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Choosing The Right Hitch For Heavy-Duty Towing

Feb 2nd 2015 at 4:23 AM

If you plan on doing some heavy-duty towing with your truck, there are different hitch options to choose from. Each has their own characteristics and abilities, so keep in mind what your towing intentions are as you consider each one.

First, anyone interested in heavy-duty towing needs to make sure that their receiver hitch is adequate. Receivers are sorted into five classes. The lower the class, the lower the towing weight it can handle. Heavy-duty towing generally needs a class 3 hitch receiver or above.

Individual units may vary, but class 3 receivers can generally tow up to 8,000 pounds and support up to 800 pounds of tongue weight, or weight that is directly pressing down on the hitch. Class 4 hitches rise up to about 10,000 pounds of towing and a tongue weight of 1,000 pounds. These numbers again go up for class 5 hitches to about 15,000 pounds of towing capacity and 1,500 pounds of tongue weight.

Something else to note is that if you are planning to tow serious weight, you will need to make sure that the hitch you settle on has weight-distributing capacity. This helps spread the burden around your vehicle to reduce and trailer sway and increase safety.

Hitches that attach to the underside of your truck will come with one of two ways to couple trailer and truck. The most common is the hitch ball. In this option, a coupling is made when a ball that sticks up from the vehicle’s hitch is covered and secured with a ball mount. The other option is a lunette ring. Truck and trailer connect with a lunette ring when a horizontal ring on the trailer is connected to a lockable pintle hook mounted on the truck. This allows for slightly more movement than the hitch ball. The advantage is that it’s more secure on rough terrain, but the drawback is that sudden stops can cause the coupling to jolt together.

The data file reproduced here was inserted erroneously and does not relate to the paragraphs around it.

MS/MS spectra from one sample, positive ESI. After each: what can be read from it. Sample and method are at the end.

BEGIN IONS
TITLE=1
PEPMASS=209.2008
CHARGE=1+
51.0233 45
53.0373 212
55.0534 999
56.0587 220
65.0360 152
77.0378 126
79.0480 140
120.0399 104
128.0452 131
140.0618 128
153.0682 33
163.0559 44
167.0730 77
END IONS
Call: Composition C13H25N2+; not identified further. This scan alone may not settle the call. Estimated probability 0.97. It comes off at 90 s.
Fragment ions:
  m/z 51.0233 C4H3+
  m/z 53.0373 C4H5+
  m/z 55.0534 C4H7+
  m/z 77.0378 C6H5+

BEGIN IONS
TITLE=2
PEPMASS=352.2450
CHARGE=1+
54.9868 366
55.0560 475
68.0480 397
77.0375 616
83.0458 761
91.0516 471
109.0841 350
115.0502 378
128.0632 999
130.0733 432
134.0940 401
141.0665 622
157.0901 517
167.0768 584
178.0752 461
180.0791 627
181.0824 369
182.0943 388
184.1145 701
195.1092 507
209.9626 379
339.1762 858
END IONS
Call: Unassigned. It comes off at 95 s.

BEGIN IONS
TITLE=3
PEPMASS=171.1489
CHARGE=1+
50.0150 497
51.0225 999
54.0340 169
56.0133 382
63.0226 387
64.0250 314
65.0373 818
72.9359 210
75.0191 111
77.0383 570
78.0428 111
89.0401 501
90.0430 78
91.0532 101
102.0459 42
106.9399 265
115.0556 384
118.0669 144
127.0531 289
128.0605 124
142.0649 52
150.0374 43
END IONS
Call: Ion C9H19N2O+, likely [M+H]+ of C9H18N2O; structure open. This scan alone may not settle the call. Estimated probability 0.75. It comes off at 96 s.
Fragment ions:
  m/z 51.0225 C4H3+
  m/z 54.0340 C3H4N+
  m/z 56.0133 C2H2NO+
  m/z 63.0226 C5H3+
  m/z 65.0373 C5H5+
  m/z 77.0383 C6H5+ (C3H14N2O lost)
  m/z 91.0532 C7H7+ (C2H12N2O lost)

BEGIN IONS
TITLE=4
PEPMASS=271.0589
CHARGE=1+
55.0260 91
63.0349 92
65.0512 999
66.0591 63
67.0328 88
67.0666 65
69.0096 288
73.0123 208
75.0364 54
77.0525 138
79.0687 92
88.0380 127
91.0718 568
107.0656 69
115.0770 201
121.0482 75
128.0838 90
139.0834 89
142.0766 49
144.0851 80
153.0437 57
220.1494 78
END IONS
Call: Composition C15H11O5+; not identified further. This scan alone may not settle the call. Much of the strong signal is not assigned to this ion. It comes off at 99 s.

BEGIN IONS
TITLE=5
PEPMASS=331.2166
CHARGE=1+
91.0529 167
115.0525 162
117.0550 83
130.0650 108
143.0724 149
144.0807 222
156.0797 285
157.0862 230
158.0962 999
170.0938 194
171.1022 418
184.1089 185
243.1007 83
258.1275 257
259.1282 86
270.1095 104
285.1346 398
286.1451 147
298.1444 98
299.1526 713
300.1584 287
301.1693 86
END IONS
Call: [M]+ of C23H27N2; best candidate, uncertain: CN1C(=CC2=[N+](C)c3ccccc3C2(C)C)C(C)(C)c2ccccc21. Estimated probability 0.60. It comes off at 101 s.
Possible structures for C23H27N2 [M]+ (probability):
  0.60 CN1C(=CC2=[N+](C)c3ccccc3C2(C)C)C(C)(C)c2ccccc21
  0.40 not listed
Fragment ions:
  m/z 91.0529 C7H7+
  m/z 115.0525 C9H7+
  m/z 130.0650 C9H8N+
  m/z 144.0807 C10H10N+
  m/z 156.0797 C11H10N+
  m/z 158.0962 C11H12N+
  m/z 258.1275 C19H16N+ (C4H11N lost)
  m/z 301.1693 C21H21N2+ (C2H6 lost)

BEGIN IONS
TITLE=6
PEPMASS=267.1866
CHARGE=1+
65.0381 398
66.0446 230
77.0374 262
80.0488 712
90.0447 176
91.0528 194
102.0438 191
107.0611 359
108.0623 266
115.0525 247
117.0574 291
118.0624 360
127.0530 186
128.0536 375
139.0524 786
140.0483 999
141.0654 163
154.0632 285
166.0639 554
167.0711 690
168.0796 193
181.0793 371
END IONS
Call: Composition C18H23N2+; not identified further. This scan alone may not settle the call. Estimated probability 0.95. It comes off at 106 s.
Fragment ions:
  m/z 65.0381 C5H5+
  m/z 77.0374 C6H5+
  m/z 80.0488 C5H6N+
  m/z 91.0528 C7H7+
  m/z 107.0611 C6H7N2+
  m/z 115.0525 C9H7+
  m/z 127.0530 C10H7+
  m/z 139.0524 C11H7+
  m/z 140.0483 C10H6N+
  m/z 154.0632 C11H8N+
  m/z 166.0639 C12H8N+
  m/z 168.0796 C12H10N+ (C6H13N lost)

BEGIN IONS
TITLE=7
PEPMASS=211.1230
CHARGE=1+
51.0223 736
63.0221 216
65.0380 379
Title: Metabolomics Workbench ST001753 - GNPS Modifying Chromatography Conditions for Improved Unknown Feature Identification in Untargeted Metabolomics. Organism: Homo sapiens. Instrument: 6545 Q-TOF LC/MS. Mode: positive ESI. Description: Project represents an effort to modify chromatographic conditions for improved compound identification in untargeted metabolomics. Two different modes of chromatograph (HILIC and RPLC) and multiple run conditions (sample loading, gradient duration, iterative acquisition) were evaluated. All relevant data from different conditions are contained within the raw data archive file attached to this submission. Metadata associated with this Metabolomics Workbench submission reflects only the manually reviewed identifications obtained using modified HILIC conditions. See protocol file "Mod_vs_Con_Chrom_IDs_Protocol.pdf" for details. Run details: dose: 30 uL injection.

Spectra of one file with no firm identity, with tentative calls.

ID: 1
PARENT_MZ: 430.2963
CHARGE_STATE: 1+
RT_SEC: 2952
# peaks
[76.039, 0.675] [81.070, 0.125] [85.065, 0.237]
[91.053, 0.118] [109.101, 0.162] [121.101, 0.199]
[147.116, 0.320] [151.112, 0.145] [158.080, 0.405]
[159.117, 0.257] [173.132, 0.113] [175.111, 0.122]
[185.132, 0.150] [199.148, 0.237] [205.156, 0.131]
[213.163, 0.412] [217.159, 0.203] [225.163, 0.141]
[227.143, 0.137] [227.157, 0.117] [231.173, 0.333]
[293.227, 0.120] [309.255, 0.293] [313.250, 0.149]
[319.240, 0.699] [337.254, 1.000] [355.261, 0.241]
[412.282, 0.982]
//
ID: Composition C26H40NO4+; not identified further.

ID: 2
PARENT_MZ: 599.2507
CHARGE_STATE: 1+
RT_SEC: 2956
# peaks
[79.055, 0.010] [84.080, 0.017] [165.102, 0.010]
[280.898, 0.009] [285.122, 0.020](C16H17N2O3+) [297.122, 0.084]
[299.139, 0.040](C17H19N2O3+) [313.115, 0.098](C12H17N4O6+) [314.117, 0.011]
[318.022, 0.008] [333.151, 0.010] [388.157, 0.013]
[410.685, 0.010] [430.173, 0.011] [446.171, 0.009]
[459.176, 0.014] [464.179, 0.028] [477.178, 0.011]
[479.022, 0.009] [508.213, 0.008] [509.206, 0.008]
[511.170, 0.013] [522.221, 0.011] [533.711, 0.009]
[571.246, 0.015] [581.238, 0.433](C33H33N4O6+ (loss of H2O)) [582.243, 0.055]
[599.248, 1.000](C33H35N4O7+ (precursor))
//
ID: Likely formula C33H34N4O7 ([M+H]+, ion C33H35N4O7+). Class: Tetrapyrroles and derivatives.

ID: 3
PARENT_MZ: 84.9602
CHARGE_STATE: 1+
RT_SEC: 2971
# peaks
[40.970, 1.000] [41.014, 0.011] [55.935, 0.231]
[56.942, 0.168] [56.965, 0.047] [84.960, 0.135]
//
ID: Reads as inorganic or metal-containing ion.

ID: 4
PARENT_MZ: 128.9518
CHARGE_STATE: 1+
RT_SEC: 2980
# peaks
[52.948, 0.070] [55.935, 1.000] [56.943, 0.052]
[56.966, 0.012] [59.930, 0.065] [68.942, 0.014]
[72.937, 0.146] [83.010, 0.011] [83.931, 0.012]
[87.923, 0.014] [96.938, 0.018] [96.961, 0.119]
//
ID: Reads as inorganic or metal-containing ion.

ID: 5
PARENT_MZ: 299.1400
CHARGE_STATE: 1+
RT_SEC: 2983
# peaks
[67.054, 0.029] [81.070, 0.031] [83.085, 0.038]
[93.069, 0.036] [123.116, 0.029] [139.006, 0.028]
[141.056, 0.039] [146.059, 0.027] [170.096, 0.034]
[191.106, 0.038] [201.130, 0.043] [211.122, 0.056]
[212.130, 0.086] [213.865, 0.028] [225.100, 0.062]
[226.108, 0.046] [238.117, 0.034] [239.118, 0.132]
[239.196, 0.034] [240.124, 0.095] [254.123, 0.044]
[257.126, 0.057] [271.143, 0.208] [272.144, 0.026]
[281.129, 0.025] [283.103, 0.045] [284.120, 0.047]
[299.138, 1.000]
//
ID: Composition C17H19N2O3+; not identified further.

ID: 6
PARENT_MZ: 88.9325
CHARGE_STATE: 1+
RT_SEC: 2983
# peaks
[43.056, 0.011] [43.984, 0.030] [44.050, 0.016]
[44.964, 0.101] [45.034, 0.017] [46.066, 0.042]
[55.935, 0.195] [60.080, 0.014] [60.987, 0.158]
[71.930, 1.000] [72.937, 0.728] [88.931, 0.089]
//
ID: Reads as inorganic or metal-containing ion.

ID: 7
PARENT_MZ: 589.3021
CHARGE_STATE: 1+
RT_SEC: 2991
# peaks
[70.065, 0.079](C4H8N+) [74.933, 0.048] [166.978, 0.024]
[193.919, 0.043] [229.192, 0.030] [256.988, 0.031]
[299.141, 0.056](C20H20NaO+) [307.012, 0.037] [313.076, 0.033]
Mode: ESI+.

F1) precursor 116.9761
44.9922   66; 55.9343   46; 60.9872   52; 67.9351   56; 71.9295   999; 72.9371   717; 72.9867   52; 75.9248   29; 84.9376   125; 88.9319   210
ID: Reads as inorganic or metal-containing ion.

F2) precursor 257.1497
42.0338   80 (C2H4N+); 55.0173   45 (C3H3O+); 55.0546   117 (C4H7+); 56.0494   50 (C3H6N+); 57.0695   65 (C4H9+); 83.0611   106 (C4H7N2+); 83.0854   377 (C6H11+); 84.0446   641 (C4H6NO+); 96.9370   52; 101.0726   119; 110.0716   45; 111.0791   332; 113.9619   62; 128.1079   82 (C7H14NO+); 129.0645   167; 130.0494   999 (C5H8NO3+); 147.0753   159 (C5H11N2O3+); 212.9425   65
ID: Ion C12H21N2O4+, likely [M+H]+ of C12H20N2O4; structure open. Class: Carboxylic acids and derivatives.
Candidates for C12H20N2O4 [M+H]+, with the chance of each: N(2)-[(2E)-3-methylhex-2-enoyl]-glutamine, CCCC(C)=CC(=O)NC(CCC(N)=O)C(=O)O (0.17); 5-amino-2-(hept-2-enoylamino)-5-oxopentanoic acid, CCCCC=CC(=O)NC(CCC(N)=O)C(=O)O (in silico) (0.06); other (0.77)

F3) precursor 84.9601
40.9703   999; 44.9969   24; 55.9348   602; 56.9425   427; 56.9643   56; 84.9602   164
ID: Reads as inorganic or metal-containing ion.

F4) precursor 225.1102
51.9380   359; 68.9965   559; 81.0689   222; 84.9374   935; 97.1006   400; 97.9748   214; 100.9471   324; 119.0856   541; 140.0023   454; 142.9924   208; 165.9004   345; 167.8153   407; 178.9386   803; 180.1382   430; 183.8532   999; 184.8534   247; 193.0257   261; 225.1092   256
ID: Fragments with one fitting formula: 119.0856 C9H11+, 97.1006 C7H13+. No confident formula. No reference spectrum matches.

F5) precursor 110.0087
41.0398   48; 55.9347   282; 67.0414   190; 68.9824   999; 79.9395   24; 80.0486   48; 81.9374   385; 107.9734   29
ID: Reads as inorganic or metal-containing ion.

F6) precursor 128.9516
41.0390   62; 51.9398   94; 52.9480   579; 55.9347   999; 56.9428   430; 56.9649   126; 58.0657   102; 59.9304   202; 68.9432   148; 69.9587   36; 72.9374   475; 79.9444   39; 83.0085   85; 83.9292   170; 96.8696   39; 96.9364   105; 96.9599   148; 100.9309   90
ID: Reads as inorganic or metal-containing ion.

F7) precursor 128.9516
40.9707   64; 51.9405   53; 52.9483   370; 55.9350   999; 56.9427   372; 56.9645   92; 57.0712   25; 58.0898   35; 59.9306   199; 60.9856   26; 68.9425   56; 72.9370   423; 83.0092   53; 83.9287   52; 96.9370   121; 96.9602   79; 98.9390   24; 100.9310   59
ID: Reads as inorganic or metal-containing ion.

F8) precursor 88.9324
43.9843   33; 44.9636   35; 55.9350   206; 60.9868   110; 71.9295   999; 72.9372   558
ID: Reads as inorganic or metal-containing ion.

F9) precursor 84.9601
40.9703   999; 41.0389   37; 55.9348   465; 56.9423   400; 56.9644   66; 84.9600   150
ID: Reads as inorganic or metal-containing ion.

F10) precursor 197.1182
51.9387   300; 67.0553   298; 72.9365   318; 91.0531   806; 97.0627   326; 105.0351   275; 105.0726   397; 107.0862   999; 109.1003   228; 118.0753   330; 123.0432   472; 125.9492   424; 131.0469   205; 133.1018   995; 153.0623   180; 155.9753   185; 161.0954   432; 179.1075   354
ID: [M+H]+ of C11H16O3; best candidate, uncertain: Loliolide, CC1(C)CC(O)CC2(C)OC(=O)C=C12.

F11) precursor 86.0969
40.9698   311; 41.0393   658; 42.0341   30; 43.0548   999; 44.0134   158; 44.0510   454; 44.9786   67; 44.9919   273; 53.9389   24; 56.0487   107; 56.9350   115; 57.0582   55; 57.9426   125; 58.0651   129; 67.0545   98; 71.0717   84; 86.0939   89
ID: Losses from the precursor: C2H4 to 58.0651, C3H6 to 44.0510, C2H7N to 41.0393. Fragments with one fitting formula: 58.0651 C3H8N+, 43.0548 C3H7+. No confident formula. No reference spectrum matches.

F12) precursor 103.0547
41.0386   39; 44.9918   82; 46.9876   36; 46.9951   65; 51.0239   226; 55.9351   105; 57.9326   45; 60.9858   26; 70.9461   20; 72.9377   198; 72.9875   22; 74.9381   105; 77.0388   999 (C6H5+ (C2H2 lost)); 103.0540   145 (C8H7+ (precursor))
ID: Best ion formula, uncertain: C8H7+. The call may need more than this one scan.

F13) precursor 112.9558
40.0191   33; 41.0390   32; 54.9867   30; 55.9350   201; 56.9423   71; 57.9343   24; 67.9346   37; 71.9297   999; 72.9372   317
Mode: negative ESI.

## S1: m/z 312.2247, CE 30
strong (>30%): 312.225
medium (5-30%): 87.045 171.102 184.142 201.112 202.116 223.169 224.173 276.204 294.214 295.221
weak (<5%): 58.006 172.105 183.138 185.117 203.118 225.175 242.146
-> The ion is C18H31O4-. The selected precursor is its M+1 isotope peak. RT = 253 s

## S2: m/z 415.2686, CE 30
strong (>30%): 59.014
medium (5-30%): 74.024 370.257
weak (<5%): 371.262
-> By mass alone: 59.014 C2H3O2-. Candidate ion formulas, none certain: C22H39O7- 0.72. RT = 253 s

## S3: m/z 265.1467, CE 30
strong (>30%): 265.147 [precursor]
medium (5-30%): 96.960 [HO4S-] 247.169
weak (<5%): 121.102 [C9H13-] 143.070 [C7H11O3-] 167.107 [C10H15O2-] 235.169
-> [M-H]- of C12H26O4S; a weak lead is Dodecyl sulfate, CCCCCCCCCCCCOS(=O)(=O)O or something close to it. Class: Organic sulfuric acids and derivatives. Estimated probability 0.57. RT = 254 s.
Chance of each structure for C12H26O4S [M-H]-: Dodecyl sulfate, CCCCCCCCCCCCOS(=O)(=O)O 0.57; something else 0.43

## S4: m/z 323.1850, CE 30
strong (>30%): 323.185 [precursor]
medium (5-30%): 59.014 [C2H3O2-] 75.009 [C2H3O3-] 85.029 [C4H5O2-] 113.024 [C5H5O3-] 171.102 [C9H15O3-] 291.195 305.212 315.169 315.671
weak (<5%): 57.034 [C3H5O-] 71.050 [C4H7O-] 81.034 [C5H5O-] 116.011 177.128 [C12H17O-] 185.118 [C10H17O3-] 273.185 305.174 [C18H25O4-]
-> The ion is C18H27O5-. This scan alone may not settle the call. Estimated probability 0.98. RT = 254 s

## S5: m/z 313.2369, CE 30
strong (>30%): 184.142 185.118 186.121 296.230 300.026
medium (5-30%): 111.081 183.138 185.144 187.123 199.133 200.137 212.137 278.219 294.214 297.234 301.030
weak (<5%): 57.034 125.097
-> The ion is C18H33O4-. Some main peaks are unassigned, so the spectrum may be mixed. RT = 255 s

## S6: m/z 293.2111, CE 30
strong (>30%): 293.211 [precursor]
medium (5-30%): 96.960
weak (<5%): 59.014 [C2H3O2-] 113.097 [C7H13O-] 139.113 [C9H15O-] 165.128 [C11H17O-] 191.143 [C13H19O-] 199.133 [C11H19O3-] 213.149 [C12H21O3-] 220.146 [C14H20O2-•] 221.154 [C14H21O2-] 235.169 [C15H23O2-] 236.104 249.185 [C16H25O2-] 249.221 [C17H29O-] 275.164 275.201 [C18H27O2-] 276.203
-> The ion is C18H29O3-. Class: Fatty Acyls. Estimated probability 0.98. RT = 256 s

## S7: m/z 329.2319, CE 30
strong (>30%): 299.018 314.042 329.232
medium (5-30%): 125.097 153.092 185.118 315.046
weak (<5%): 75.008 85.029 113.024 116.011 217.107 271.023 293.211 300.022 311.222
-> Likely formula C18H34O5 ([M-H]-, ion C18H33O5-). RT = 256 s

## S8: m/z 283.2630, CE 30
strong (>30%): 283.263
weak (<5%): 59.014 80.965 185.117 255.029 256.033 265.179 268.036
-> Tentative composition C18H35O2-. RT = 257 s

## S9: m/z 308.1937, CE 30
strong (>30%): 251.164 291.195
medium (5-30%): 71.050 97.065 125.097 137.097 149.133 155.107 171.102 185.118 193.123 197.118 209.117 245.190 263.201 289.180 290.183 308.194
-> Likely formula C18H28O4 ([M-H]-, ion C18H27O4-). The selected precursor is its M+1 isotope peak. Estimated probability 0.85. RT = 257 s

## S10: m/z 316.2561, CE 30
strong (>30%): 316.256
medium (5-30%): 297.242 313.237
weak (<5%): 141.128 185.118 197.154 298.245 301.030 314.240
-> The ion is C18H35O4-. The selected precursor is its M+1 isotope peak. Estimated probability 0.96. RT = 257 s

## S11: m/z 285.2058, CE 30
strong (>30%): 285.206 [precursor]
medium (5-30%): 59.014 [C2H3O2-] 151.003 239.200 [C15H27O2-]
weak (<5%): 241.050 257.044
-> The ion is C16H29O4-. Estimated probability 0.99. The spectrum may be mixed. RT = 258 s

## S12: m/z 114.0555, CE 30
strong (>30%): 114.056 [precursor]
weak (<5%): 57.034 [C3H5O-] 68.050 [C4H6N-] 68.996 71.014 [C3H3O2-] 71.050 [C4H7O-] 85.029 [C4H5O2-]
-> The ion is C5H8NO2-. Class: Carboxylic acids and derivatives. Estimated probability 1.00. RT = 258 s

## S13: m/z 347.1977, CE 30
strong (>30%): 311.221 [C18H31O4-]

There are two other hitch options which both mount onto your truck’s bed. These allow much of the trailer’s weight to rest on the towing vehicle’s frame. A fifth-wheel unit is what commercial tractor-trailers use, and are capable of towing great weight. This requires a fairly large unit to be mounted in your truck bed. The other option is called a gooseneck hitch. It looks like a hitch ball sticking out of the center of your bed but it can be easily removed or flipped over, leaving the bed flat and even once again.

Making sure your rig is ready for heavy-duty towing is an important task. Visit this website to find the perfect hitch for your truck in San Diego.

Author Bio:-

Justin is a certified car nut and writes about all car topics. He has a special interest in performance parts, wheels and rims. Share his enthusiasm at auto service blog.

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